NBC Chicago Chicago Doctors Unveil First Thought-Controlled Bionic Leg NBC Chicago Zac Vawter is using the world's first thought-controlled bionic leg, an amazing experiment the Rehabilitation Institute of Chicago says "represents a significant...
If you apply an electric voltage across two water-filled beakers and separate them, something strange happens: The water stretches from beaker to beaker, creating a bridge that defies gravity. Water bridges were discovered 120 years ago, but no one has ever been sure why they do not collapse. One theory is that the voltage makes the water molecules line up, creating a “dielectric” tension that stops the bridge from falling. Another argues that surface tension—the tendency of a water’s surface to shrink inwards—keeps the bridge aloft.
Now, researchers believe that water bridges rely on both strategies. Reza Namin at the Sharif University of Technology in Tehran and colleagues measured various parameters across the length of a water bridge, including voltage, current, and bridge diameter. Then they plugged the data into a computer simulation to calculate the forces involved. The results, to be published next month in Physical Review E, reveal that dielectric tension and surface tension each carry about half a water bridge’s weight. The results, the researchers believe, could help engineers develop electrowetting, a method of using electricity to adjust the adhesion of fluids to a screen that is expected to be used in the next generation of e-book readers.
Interested in upgrading your eyeballs?Well, a team of DARPA-funded researchers led by Joseph Ford of UC San Diego recently published a proposal for a (Telescopic contact lenses magnify sight 2.8 times, turn wearer into cyborg -
Popular Science How The CIA Tried To Turn A Cat Into A Cyborg Spy Popular Science In 2006, for example, DARPA zeroed in on insects, asking the nation's scientists to submit “innovative proposals to develop technology to create insect-cyborgs.” It...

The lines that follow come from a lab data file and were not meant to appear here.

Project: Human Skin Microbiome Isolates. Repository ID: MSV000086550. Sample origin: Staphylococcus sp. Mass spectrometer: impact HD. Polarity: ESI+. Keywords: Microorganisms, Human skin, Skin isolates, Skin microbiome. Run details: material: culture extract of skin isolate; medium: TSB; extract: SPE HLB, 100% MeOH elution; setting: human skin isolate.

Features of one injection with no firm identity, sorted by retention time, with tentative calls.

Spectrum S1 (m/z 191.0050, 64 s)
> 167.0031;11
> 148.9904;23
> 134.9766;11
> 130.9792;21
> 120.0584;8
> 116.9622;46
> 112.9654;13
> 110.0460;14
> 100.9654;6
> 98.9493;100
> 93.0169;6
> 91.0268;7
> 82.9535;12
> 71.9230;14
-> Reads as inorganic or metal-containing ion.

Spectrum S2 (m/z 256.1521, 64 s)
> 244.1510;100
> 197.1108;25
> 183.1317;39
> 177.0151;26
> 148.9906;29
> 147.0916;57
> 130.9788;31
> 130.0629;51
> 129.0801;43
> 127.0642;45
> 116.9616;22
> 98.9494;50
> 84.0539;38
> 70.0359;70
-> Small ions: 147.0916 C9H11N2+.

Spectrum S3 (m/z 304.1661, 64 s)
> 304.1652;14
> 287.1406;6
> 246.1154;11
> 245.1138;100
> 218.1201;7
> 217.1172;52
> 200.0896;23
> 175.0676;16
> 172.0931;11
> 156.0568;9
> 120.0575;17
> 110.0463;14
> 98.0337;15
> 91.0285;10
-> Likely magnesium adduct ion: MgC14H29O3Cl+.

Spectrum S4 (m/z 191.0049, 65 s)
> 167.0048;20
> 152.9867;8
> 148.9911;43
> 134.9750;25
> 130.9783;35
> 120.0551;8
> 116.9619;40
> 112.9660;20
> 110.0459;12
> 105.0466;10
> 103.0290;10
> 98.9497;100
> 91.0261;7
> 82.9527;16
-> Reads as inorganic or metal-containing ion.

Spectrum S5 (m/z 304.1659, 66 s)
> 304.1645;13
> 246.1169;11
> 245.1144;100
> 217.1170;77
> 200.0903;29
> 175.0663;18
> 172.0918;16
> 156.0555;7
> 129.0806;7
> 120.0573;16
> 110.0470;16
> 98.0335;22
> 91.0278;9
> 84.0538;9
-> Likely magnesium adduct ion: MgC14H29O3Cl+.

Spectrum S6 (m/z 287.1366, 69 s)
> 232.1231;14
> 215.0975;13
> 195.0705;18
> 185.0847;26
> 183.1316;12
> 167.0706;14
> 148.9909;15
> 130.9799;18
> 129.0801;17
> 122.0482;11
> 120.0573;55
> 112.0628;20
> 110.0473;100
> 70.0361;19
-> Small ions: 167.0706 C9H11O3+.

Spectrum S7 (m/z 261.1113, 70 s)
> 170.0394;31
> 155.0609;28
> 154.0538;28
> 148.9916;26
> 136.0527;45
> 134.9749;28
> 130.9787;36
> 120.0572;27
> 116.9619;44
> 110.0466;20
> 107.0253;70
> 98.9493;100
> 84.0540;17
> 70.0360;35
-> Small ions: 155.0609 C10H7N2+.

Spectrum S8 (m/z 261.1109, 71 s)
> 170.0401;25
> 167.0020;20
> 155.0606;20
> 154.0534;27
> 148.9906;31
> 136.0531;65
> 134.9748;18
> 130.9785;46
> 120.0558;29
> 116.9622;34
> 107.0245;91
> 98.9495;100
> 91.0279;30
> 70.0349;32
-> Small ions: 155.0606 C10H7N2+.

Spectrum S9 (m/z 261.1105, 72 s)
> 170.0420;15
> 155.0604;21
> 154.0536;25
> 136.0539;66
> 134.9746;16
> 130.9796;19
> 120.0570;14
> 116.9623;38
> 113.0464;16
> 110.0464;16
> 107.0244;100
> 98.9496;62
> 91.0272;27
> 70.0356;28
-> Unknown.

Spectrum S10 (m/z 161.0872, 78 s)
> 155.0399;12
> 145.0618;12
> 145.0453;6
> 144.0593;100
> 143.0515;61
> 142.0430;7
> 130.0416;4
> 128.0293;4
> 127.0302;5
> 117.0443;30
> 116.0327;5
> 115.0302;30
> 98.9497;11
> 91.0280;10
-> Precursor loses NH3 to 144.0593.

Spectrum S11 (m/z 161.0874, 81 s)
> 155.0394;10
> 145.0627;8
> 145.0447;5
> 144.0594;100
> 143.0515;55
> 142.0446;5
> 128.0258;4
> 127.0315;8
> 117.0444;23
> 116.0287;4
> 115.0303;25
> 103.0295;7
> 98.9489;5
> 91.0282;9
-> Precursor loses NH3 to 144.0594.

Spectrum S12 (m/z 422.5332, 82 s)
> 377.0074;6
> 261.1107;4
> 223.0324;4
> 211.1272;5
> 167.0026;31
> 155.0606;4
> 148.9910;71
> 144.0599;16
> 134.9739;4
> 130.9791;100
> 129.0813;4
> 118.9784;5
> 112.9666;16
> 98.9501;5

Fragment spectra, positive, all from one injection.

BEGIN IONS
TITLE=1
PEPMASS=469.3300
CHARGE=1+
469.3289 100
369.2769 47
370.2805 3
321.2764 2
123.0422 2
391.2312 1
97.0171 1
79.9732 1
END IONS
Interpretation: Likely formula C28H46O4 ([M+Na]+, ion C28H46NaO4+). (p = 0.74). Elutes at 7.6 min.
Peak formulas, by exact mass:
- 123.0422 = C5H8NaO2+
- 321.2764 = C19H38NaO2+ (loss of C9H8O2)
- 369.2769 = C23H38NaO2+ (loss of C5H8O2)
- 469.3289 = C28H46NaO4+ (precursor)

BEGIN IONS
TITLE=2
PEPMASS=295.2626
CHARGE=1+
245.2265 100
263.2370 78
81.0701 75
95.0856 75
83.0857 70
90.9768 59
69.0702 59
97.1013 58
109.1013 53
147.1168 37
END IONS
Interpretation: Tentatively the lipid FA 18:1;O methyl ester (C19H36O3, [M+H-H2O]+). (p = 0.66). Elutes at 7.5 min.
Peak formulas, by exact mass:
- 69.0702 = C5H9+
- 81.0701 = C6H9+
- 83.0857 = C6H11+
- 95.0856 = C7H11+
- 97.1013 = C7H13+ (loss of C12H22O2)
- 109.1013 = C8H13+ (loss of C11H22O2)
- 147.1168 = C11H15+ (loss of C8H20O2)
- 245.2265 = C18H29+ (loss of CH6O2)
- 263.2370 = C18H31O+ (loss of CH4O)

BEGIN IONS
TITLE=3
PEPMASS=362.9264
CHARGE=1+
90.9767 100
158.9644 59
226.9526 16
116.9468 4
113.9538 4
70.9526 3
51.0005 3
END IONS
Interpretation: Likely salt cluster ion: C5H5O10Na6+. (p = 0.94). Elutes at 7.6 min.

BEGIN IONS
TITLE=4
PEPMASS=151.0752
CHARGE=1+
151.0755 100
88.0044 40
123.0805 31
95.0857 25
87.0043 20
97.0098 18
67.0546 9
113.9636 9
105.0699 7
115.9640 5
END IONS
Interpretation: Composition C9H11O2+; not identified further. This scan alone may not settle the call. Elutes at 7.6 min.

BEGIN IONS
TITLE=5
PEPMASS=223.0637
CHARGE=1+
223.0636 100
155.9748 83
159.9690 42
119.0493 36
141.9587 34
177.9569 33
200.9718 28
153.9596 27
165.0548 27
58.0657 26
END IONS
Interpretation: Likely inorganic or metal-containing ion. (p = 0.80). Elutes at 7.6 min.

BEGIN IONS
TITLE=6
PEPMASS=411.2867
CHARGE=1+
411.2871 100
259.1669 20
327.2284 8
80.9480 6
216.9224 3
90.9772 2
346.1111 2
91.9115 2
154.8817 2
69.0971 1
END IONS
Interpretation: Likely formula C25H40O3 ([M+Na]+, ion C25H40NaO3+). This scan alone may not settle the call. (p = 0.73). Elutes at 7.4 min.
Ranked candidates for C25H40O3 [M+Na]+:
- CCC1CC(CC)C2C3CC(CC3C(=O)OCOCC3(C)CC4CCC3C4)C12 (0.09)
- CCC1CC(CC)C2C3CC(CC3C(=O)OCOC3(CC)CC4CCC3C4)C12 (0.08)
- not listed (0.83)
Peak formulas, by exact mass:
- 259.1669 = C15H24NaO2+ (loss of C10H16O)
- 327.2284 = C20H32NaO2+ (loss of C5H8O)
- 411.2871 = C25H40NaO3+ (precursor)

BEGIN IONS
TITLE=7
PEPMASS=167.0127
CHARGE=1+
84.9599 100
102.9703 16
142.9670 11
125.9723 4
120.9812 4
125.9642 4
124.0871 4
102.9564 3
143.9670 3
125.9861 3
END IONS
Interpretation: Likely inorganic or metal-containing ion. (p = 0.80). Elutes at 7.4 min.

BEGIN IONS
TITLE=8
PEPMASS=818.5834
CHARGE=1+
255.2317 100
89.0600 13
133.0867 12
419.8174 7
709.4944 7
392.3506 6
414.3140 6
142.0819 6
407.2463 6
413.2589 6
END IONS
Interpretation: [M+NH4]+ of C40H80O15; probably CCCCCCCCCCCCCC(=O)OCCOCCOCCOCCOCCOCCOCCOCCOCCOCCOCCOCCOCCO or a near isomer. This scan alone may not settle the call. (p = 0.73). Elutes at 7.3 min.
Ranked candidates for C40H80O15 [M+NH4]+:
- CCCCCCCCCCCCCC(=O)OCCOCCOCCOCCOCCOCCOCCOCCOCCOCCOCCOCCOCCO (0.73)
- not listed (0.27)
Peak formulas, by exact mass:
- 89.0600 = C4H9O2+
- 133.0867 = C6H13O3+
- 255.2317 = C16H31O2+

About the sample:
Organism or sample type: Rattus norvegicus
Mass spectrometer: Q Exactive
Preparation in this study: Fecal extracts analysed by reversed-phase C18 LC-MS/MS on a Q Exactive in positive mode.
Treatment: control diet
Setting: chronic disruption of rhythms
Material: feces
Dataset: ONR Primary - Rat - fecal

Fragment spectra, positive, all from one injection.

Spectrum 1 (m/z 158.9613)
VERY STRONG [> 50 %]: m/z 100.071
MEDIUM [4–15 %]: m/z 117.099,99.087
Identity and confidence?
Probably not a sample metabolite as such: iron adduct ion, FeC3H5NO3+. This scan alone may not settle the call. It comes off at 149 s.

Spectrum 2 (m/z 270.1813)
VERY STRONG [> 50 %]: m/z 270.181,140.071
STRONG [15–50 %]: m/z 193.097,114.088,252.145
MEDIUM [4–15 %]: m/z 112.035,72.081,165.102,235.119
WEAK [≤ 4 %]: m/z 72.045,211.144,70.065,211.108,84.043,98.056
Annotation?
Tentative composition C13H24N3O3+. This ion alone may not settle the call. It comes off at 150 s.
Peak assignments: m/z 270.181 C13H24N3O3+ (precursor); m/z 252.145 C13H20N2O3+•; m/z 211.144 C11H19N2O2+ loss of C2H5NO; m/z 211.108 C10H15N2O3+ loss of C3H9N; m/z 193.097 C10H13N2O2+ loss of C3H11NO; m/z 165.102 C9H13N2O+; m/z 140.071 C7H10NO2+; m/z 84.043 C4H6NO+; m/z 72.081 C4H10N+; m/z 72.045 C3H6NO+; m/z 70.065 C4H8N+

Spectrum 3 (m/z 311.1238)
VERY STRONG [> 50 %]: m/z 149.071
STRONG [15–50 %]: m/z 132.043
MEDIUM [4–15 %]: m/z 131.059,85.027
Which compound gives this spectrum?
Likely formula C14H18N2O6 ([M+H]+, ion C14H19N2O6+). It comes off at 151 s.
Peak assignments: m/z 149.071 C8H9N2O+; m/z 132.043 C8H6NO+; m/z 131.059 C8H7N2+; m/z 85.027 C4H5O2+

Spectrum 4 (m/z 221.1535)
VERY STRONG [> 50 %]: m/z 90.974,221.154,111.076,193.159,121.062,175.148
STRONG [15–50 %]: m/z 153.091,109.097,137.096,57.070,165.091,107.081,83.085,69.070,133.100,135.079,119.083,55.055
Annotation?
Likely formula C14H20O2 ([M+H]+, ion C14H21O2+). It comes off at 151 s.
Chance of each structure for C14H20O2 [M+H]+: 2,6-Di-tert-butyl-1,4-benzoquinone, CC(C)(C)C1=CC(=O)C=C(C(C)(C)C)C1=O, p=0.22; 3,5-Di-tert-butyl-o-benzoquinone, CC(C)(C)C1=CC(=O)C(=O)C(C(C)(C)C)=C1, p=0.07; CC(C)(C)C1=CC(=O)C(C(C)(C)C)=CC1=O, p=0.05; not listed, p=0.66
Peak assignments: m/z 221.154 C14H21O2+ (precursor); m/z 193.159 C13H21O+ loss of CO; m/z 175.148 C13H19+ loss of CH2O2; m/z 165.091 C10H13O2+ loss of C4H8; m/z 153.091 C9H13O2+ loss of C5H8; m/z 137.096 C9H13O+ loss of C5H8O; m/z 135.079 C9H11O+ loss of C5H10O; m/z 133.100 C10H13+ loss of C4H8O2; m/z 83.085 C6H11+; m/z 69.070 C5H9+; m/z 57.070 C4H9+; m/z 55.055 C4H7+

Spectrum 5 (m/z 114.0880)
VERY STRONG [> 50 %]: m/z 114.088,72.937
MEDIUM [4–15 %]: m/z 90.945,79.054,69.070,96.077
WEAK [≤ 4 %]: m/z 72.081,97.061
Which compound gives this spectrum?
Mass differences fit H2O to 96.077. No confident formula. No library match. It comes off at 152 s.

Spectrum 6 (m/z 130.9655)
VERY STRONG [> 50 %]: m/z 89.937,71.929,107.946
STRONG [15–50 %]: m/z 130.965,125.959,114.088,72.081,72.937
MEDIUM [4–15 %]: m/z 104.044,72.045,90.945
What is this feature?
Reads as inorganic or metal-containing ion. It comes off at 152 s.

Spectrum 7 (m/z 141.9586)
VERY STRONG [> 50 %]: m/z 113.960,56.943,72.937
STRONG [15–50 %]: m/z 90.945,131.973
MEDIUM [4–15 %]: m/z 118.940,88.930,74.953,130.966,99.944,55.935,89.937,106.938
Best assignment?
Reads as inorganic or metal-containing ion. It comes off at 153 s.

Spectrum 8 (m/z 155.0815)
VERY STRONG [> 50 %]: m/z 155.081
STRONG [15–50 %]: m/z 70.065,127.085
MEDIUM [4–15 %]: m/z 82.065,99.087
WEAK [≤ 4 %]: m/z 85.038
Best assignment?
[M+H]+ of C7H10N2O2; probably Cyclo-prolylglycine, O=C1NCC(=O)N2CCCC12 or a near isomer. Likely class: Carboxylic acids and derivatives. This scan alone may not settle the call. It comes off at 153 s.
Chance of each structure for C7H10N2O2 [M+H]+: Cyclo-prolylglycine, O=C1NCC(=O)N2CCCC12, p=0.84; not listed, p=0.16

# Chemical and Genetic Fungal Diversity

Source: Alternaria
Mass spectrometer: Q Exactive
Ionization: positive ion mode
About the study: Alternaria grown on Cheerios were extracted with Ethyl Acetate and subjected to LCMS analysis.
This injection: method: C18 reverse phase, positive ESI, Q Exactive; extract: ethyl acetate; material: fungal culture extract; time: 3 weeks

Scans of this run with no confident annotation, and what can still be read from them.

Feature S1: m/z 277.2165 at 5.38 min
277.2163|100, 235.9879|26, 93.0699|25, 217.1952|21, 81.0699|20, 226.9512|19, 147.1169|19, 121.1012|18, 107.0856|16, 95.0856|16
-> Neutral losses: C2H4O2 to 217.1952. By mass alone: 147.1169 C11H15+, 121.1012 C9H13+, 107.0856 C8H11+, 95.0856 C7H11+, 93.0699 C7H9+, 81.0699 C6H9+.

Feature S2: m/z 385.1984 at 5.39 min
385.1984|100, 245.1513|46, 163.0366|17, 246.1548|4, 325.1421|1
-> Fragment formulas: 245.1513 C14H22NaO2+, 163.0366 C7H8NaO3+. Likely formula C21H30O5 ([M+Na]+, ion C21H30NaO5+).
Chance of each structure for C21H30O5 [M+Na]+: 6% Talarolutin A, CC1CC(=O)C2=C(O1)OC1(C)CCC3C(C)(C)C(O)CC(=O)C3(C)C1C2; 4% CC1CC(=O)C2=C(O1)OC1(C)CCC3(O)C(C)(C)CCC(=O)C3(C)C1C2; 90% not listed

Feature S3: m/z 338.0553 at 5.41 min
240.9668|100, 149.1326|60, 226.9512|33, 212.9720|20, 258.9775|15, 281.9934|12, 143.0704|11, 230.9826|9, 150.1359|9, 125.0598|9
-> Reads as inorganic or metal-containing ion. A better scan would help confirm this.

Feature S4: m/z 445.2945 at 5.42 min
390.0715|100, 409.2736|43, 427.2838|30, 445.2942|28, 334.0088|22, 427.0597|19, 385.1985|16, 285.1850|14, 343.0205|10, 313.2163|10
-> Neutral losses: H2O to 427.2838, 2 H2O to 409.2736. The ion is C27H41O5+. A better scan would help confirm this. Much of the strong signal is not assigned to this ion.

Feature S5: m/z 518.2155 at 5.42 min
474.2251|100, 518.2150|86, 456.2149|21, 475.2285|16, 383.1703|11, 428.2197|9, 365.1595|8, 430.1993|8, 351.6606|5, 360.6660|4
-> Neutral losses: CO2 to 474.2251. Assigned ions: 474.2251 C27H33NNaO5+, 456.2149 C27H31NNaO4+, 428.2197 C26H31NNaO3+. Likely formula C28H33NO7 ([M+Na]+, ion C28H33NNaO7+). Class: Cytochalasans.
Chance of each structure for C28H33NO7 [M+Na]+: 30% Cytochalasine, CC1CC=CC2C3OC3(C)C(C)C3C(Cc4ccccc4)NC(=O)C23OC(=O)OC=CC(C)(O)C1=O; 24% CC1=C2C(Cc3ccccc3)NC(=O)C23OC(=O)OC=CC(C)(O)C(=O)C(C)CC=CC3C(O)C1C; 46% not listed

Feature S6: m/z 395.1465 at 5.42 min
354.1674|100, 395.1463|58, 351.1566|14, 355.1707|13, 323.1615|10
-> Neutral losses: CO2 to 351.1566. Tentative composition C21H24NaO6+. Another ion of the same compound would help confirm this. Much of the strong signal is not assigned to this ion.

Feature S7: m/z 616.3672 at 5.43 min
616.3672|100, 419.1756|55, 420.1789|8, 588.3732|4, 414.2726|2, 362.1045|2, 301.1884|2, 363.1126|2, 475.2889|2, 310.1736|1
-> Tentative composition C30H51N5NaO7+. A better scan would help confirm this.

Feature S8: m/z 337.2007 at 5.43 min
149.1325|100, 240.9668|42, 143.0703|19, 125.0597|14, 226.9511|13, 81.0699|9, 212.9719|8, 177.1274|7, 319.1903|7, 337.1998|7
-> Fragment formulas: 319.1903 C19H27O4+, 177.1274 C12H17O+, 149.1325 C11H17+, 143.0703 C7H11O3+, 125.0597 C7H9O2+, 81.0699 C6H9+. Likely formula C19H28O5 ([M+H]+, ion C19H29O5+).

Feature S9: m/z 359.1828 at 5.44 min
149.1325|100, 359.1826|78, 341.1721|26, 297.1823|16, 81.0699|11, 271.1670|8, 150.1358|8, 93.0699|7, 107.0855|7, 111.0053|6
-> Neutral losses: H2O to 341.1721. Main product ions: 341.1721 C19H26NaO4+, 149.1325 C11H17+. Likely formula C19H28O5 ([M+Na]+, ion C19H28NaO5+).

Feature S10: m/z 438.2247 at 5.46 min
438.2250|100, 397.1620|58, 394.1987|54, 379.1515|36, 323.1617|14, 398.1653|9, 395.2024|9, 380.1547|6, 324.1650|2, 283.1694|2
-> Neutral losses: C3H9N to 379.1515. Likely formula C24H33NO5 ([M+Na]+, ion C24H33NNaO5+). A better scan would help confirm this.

Haworth and Obscura Digital's digital whiteboard can hold 160 acres of virtual space-
Apple (AAPL) has rolled out smaller models of its iPad. Jeff Reuschel is thinking bigger. The global design director for office-furniture maker Haworth, in partnership with interactive display company Obscura Digital, has created a touchscreen that covers a conference-room wall. Like a supersize version of CNN’s (TWX) Magic Wall, Bluescape displays a unified image across 15 linked 55-inch flat-screen monitors, each equipped with 32 specialized sensors to read users’ hand movements. Unlike whiteboards or flip charts, it won’t require much erasing or page turning: When zoomed out as far as possible, the digital board’s virtual space totals 160 acres. Using Bluescape, corporate and university clients can store often scattershot brainstorming sessions in perpetuity. Co-workers or classmates can add digital sticky notes, either with a digital pen on the wall itself or by uploading documents from other devices, from which they can also browse the virtual space. “There are fewer and fewer people working in cubicles,” says Reuschel. “The old-fashioned vertical surfaces are going away.”
KSDK 7-year-old Guatemalan boy hears for the first time KSDK The $40,000 equipment was donated by Advanced Bionics and the procedure was performed by Dr. Disher at Lutheran Hospital. Little Henry heard his family for the first time.
Newcastle University neuroscientist Dr. Gabriele Jordan, recently announced that she has identified a woman who is a "tetrachromat," that is, a woman with the ability to see much greater color depth than the ordinary person.
Exoskeleton arm can lift up to 50 lb, is controlled by handheld remote
Most engineering senior design projects are an entertaining, but lack the wow factor of corporate inventions. But every once in a while you'll come across a gem.
I. Titan Arm Looks to Smash Back Problems
Among the pleasant surprises from this semester was the "MEAM Team" from the University of Pennsylvania, who offered up their own take on an upper body exoskeleton. The team was motivated by the very real problem of back disorders which affect 600,000 workers a year in the U.S. and cost the economy an estimated $50B USD. Most of these back disorders come from overexertion during lifting.
That's where the "Titan Arm" comes in.
The one-arm exoskeleton helps the user lift objects in a curl motion, sparing the user's elbow from wear and tear.
Composed of five structural members, four moveable joints, and an adjustable upper arm member, the exoskeleton is strapped on the back and onto the user's arm. The shoulder has three degress of freedom, so the user's arm is able to move relatively naturally in three-dimensional space.